There has been a recent increase in instances of cybercrime as hackers have begun offering cybercrime-as-a-service, selling their skills for a profit. At the same time, the hacking tools and malware available on the dark web have become more accessible, lowering the barrier to entry into cybercrime. As a result, young people are being drawn down pathways into cybercriminality.
What are the technical and human drivers of cybercrime that impel young people, and how can we prevent, investigate and mitigate these behaviours?
The CC-DRIVER project will develop awareness and investigative tools to understand and combat cybercrime by:
Trilateral assesses the ethical, legal, and data protection risks that need to be considered in the development and deployment of CC-DRIVER’s investigation tools for Law Enforcement Agencies, and the measures needed to ensure the respect of privacy, ethical and social considerations, build trust, and avoid unwanted negative impact or risks to fundamental rights.
Trilateral works on enhancing the project findings by creating a network including law enforcement agencies, policymakers, SME associations, civil society organisations, academics and the media to reach out to all relevant stakeholders’ communities. This work facilitates novel collaborations, enhances CC-DRIVER’s results and encourages the uptake of investigation, policy and vulnerability assessment toolkits.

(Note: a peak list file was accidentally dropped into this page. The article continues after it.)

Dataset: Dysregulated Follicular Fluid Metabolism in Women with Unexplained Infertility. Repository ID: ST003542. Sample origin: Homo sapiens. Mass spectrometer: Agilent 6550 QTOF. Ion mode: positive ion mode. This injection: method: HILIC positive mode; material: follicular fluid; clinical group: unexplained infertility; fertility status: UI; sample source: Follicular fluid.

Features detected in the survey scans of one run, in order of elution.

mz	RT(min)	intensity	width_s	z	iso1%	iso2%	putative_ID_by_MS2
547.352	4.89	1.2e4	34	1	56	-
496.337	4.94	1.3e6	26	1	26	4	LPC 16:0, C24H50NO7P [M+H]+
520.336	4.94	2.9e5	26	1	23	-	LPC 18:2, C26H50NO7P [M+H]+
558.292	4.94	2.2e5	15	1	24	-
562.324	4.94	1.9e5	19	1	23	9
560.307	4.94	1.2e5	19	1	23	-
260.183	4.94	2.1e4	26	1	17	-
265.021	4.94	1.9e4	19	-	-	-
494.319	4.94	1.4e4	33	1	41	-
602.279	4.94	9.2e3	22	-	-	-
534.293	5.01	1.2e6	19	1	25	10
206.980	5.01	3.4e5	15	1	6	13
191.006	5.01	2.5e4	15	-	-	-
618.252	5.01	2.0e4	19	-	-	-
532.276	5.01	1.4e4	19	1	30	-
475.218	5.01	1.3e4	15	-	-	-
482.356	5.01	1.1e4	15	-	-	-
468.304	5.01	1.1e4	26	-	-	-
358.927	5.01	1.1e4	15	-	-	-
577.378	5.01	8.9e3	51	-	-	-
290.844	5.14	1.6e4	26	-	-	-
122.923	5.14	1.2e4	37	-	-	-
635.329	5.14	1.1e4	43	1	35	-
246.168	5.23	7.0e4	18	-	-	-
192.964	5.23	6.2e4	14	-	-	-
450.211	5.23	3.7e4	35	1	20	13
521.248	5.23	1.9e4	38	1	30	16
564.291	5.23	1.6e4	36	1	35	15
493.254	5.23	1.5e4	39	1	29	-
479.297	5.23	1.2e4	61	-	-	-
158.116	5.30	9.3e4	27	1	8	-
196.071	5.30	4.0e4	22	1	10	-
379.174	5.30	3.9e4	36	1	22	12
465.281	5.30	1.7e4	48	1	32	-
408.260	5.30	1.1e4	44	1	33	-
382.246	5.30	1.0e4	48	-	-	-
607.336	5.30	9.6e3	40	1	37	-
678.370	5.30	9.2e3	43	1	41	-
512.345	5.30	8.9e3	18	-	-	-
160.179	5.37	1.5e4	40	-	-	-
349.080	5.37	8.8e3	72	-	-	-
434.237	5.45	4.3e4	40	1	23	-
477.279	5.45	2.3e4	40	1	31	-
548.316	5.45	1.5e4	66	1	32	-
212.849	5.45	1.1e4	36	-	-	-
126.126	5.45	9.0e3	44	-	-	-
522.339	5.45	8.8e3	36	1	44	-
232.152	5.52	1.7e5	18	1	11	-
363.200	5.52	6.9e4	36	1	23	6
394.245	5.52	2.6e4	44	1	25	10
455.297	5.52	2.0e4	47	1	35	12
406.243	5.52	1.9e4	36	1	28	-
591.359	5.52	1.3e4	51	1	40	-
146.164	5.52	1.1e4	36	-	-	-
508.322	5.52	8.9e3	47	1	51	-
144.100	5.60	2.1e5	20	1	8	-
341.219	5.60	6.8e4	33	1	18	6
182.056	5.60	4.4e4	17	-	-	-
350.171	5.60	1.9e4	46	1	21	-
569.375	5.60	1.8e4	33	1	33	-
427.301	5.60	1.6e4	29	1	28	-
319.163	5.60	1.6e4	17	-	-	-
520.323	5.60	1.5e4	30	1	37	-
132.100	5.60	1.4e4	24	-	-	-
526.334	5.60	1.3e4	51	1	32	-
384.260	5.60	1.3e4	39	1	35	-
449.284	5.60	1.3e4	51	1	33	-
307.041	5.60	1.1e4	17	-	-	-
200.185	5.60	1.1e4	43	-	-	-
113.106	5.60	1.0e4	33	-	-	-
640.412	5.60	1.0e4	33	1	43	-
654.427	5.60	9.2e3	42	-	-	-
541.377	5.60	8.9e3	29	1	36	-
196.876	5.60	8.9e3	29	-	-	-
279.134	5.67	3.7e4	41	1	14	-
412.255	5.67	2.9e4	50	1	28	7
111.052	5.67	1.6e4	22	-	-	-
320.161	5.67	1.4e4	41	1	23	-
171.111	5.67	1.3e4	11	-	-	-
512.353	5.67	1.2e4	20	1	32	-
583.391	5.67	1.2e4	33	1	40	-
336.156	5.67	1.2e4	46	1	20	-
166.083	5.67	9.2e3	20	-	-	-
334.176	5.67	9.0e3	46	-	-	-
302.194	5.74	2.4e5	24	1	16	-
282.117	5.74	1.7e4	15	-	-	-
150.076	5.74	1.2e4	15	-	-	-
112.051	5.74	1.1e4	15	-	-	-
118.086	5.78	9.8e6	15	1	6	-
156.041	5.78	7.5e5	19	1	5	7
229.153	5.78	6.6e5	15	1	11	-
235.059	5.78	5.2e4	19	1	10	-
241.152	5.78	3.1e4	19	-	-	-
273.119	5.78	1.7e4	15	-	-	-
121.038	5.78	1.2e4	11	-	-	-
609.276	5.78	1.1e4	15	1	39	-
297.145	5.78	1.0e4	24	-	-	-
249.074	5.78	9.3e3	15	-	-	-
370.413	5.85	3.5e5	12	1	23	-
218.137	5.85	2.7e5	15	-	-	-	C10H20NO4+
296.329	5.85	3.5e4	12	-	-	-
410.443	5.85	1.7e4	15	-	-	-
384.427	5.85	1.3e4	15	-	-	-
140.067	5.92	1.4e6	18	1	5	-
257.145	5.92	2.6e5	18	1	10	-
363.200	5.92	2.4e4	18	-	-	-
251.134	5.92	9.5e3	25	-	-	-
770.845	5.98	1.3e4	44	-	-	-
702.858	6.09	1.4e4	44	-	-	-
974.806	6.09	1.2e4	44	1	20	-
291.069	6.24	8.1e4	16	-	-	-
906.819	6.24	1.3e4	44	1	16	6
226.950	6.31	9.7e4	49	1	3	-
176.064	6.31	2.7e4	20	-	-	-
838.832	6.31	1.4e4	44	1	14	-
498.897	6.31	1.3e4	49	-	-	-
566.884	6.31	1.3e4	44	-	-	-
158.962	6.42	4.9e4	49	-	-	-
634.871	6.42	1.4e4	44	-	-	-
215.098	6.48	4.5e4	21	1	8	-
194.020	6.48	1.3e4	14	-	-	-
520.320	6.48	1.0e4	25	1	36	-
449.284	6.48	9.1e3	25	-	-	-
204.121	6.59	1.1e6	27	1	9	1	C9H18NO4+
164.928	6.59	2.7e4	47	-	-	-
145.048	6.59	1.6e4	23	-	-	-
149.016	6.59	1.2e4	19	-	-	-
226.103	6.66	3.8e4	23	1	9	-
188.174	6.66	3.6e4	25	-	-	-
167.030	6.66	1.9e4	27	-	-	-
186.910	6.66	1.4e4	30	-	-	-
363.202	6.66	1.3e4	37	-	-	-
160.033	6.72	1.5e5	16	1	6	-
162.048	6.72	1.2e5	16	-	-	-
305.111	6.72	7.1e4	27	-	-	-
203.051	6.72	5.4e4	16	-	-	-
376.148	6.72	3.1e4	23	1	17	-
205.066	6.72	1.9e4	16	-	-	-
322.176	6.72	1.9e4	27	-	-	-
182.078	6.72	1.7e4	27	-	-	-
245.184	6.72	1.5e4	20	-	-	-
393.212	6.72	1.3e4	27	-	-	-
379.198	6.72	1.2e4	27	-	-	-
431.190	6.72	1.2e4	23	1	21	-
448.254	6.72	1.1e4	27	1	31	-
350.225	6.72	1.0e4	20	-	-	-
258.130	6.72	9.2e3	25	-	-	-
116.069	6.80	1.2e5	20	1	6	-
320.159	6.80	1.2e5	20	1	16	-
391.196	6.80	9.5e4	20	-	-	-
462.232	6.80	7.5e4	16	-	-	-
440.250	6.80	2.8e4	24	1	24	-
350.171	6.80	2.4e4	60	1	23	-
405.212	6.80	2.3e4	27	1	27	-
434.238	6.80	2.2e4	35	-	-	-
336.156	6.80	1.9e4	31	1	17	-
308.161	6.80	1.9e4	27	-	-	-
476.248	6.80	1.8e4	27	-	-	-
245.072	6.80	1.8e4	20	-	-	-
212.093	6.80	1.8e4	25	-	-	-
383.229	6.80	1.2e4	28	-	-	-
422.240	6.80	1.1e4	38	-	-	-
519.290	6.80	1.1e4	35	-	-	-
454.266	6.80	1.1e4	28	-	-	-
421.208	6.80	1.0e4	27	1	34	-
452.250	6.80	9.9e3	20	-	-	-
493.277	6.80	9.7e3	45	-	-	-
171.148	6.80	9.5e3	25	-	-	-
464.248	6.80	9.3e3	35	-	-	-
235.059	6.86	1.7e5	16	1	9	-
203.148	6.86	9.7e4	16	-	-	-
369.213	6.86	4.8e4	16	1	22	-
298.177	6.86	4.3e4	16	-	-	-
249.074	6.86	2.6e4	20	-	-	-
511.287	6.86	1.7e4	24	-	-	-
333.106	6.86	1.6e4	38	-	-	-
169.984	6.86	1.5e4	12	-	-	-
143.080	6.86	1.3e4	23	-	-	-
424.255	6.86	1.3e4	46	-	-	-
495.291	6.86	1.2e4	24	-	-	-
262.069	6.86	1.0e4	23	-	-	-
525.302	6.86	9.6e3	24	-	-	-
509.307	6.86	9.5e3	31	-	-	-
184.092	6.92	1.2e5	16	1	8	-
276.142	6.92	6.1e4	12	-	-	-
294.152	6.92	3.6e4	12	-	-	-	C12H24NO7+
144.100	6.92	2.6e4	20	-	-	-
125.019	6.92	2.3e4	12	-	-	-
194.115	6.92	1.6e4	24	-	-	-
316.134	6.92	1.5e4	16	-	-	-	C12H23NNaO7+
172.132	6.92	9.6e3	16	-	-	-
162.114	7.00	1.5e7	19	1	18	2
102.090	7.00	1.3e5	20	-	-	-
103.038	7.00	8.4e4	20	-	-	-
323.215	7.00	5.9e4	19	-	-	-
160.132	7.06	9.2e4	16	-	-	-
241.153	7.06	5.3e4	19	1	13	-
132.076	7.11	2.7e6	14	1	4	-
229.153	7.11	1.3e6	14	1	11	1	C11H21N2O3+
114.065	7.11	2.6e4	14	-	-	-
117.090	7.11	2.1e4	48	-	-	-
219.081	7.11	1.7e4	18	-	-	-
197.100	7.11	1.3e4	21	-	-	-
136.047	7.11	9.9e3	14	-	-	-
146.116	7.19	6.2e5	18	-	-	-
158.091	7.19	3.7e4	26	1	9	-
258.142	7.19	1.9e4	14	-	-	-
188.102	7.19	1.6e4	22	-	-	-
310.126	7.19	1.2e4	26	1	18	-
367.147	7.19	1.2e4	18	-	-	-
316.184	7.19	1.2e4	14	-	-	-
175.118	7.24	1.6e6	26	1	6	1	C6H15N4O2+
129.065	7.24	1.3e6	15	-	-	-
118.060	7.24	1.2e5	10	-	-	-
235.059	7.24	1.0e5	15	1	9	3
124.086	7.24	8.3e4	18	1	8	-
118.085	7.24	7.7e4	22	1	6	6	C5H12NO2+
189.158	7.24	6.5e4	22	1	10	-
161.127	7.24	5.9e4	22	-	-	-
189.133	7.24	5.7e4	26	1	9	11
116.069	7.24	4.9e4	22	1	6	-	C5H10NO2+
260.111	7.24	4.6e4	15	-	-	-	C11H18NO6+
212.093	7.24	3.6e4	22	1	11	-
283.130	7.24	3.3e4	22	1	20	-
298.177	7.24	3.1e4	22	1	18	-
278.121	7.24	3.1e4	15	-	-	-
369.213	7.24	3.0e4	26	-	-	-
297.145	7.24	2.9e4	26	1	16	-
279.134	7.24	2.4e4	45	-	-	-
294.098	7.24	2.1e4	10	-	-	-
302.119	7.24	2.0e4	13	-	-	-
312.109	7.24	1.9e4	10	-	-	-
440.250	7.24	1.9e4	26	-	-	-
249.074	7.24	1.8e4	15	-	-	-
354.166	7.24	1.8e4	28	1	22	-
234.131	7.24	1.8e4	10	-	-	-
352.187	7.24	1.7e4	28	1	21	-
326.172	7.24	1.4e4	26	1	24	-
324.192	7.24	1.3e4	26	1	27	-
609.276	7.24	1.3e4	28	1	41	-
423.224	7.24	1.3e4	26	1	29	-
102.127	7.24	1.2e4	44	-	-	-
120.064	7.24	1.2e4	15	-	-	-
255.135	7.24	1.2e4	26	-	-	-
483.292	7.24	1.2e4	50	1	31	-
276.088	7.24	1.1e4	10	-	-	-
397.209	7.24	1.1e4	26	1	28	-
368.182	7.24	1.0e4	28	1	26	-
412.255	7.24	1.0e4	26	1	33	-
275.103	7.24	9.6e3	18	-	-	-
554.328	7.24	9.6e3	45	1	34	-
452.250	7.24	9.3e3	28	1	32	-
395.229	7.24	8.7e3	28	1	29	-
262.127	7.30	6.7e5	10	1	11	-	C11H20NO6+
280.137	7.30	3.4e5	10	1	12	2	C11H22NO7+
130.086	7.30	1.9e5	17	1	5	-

Trilateral coordinates the CC-DRIVER project and leads the project partners in the review of the existing cybersecurity policy in the United Kingdom to develop a policy toolkit by identifying good practices, especially concerning young people and cybercriminality.
CC-DRIVER is part of the wider Horizon LEA cluster network in supporting law enforcement against organised crime and terrorism, see here for further information.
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